Saturday, June 17, 2006

Islam, ART and World Cup Broadcasting

Many will be familiar with the uproar in Arab countries over the monopoly of world cup games by the subscription-only satellite/cable channel ART. The network has struck deals with local authorities in Arab countries to ensure that their local populations can only watch world cup games on ART, which sells at prices well beyond the reach of the middle classes in those countries (over L.E. 1000 in Egypt, $600 in Palestine!). Some may be able to circumvent that monopoly by using dishes that can pick up European satellite channels, but that is generally a more expensive alternative.

Adding insult to injury, many of the semi-legal cable connections that some Egyptians had used for years to receive Arabic satellite channels were ordered severed, just as the world cup was starting, based on complaints by ART. So, to protect the monopoly, people who had actually been paying to receive ART and other channels now lost access (unless they agree to pay more for what they had already bought!). Ironically, in richer Saudi Arabia, the King forced ART to make some games available for free. However, in poorer Egypt, the monopoly stands strong.

Needless to say, monopoly is quite un-Islamic. If this were a new sports event that ART was showing, they can obviously charge anything they want for it. In this case, however, they chose a sport and an event that people have grown accustomed to watching on free broadcasting for many decades. Then, they struch a deal with governments so that others cannot make it available at lower prices. Thus, this was purely a case of monopolizing a market for which demand was originally built-up by low prices, and then raising the prices dramatically by virtue of that monopoly power.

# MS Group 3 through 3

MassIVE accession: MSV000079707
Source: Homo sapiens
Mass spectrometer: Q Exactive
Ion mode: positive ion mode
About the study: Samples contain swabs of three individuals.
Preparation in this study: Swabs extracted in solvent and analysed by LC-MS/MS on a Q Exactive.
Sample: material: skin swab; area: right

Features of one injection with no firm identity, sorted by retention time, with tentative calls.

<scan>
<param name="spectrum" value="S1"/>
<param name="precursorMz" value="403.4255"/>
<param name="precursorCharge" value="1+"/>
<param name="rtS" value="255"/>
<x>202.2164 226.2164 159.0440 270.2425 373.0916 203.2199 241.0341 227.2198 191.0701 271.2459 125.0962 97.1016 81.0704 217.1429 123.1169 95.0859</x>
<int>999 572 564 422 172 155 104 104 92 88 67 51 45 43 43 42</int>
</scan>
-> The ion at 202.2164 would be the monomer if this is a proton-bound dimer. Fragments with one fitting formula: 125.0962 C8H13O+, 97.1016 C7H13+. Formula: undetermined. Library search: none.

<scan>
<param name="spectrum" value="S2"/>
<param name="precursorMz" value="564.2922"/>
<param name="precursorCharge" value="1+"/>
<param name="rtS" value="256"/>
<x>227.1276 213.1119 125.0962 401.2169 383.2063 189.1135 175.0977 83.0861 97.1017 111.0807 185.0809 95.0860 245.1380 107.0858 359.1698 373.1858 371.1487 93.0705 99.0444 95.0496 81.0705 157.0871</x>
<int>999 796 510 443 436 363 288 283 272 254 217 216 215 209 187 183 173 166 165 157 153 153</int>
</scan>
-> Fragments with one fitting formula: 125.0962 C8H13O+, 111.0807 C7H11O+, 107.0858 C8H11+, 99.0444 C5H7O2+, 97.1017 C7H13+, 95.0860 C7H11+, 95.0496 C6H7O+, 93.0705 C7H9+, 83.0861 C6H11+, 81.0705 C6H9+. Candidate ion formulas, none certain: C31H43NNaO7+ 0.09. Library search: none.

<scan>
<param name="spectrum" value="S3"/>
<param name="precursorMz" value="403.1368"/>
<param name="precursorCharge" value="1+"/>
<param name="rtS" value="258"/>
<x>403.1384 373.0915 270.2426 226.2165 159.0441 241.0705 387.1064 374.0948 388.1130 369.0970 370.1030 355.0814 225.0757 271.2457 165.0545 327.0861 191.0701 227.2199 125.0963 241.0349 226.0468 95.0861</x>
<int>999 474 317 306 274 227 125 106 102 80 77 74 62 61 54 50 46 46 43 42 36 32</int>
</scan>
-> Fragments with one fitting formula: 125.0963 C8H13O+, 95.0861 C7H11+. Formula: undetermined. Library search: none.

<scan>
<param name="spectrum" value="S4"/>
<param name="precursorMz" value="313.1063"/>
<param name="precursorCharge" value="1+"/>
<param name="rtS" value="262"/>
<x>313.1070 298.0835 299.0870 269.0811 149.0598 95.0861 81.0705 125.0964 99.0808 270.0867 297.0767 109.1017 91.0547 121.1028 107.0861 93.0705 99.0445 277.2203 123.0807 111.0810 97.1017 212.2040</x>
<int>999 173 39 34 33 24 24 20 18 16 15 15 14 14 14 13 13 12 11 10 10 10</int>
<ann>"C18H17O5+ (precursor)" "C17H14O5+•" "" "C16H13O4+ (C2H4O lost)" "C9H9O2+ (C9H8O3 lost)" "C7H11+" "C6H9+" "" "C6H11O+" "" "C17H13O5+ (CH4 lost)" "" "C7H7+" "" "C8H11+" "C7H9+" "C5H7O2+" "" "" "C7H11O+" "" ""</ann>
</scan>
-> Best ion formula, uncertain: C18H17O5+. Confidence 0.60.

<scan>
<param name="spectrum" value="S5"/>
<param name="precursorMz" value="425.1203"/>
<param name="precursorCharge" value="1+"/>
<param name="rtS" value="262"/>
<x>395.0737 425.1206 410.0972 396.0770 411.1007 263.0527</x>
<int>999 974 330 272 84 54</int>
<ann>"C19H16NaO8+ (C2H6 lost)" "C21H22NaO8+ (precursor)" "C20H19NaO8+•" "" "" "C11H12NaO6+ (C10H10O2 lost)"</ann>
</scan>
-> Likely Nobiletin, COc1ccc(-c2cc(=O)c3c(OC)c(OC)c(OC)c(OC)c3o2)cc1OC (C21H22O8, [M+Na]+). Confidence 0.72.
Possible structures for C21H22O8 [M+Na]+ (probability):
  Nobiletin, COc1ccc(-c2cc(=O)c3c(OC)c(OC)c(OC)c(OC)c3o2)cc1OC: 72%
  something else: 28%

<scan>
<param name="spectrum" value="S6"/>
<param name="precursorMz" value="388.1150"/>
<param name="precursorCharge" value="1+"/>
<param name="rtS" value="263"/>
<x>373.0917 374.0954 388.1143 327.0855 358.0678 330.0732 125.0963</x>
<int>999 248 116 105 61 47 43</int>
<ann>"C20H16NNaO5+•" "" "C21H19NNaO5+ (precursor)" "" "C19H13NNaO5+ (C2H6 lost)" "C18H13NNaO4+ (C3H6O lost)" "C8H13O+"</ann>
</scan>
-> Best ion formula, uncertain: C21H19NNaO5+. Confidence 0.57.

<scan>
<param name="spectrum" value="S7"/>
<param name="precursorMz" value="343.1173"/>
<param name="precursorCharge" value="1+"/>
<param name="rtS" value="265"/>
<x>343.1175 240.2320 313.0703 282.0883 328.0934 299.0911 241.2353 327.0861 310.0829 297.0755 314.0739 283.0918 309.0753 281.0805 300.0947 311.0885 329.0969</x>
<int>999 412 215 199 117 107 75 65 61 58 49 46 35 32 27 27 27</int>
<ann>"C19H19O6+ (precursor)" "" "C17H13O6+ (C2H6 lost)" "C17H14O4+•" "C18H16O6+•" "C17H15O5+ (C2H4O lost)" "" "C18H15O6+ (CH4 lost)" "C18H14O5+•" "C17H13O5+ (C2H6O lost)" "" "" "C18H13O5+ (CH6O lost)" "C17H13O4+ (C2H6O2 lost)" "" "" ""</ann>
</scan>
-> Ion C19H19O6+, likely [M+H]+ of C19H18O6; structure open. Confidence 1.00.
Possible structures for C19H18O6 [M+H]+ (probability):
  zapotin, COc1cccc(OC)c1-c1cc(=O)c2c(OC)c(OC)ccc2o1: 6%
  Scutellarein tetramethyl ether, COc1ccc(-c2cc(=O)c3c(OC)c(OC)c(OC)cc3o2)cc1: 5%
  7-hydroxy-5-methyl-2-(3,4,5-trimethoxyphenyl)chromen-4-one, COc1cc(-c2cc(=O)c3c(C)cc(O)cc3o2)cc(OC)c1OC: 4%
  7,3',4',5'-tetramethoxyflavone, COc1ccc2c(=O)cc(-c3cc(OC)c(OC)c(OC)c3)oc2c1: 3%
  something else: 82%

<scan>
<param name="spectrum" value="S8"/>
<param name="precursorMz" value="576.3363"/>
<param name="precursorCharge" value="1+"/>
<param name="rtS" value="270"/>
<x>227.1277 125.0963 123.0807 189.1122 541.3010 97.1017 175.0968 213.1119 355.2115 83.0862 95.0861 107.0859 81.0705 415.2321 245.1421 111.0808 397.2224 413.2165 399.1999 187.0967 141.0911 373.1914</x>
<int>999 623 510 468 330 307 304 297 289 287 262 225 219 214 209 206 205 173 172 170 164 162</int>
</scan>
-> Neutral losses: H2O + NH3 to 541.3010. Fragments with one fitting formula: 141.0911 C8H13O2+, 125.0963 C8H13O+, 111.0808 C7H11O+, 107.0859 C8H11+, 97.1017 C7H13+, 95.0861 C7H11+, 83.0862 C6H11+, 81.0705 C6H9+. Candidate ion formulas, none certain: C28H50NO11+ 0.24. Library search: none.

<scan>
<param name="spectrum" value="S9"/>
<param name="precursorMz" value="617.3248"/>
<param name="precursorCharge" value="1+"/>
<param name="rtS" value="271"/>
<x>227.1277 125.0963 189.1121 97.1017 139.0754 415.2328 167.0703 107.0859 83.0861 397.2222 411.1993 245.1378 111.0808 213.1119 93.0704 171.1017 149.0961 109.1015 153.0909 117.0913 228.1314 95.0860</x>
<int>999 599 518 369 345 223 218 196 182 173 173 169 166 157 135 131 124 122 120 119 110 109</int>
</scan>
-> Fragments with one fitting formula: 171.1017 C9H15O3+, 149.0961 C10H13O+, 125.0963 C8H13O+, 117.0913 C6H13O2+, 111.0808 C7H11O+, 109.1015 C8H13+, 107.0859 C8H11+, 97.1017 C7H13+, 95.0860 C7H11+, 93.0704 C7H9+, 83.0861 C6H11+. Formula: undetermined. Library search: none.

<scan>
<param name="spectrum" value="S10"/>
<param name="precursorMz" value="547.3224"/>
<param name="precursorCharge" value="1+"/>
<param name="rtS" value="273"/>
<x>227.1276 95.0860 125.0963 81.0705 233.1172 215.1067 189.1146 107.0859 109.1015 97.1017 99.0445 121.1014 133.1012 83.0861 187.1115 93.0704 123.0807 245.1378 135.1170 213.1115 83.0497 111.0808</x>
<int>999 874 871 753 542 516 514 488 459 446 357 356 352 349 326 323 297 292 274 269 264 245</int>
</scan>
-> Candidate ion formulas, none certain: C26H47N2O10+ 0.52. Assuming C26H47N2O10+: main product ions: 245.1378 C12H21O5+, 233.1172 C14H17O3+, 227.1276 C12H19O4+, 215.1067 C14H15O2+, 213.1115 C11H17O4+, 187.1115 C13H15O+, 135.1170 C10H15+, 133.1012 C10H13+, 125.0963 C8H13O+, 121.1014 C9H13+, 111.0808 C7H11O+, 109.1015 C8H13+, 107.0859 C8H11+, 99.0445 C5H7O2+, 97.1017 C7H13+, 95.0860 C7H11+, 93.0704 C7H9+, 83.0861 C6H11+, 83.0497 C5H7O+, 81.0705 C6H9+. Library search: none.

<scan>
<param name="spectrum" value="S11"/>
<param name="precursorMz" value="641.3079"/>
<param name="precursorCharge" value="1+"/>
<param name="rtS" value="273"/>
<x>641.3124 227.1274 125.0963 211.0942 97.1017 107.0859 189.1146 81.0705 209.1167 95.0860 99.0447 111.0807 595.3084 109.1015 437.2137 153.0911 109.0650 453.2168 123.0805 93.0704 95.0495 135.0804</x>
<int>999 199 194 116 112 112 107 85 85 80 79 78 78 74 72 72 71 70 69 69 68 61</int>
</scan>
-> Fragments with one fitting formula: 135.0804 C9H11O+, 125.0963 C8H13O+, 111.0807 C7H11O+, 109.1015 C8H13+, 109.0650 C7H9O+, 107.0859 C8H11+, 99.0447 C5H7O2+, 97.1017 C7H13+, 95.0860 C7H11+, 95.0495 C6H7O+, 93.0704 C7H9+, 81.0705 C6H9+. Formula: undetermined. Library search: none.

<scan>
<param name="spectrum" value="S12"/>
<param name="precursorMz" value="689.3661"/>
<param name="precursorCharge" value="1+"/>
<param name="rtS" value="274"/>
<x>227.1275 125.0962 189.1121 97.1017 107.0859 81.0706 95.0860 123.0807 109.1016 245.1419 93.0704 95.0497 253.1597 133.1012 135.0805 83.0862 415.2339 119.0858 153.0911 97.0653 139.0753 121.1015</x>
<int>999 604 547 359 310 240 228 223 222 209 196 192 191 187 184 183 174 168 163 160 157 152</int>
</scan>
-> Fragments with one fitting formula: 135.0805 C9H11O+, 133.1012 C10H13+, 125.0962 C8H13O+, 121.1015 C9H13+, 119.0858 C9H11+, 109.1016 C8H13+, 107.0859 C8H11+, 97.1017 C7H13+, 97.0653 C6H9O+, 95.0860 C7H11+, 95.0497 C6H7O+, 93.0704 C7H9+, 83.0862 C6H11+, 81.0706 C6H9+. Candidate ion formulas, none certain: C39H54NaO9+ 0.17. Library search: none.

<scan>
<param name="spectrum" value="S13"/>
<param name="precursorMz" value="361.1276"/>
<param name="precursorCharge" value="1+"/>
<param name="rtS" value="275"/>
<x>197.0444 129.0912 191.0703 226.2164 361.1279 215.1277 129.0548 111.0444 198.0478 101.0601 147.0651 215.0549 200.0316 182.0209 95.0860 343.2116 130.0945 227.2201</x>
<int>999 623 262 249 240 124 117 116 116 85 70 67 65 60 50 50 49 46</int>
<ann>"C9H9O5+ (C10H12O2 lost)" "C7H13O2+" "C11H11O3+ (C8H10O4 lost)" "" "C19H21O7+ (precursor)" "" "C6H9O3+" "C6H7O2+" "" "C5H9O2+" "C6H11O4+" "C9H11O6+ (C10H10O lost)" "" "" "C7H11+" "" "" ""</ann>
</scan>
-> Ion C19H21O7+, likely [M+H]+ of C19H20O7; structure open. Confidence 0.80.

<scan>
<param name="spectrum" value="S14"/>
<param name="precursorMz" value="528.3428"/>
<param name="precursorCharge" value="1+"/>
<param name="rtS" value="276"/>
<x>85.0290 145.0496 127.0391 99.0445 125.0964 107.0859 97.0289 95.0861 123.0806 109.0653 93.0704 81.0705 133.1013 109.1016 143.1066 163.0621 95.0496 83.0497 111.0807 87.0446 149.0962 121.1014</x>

Blogger heraish said...


Sheikh Nasser bin Sliman Al-Omar: "People Who Watch the World Cup Will Have to Answer on Judgment Day."

The problem with this attitude is that he presents no alternative.

There should be some research on how the pious predecessors spent their leisure time.

God knows best.


4:19 PM  
Blogger Mahmoud El-Gamal said...

But you're also turning things on their head. Doesn't the juristic rule say that the default ruling in all things is permissibility: الأصل في الأشياء الإباحة?

Then the onus of the proof is on one who wishes to declare something impermissible to show the scriptural basis on which he bases his ruling.

Of course, we are all answerable for everything we do on the day of judgment. Perhaps he meant to point to the Hadith about everyone being asked about how they spent their time (especially in youth), as well as his wealth from whence he earned and where he spent it, etc.

I would be careful quoting memri though: check the history of that outfit and its political agenda.

4:41 PM  
Blogger Unknown said...

Is this really a monopoly, or a legitimite case of "buying the rights of broadcasting" - part of IP rights & laws?

how do you differentiate between the two?

1:55 PM  
Blogger Mahmoud El-Gamal said...

When you buy an exclusive right from the government, you are creating a state-sanctioned monoply. If you are the only seller, and nobody else is allowed to compete with you, what else can we call it?

2:06 PM  
Blogger Unknown said...

What is the difference between this and HBO's exclusive rights of showing many Boxing matches?

why is it "legal" for HBO but monopoly/illegal for ART?

Are you saying that:
1- Under US law, some types of monopoly are legal (e.g. the like of HBO on boxing & similar to the ART case & arab countries)

2- Under Islamic law, no monopoly whatsoever is legal.

am I understanding you correctly?

if so, then "IP protection laws" can be seen as a form of monopoly. What does Islam Law say about these? and what sets them apart from ART-like monopolies?

5:49 PM  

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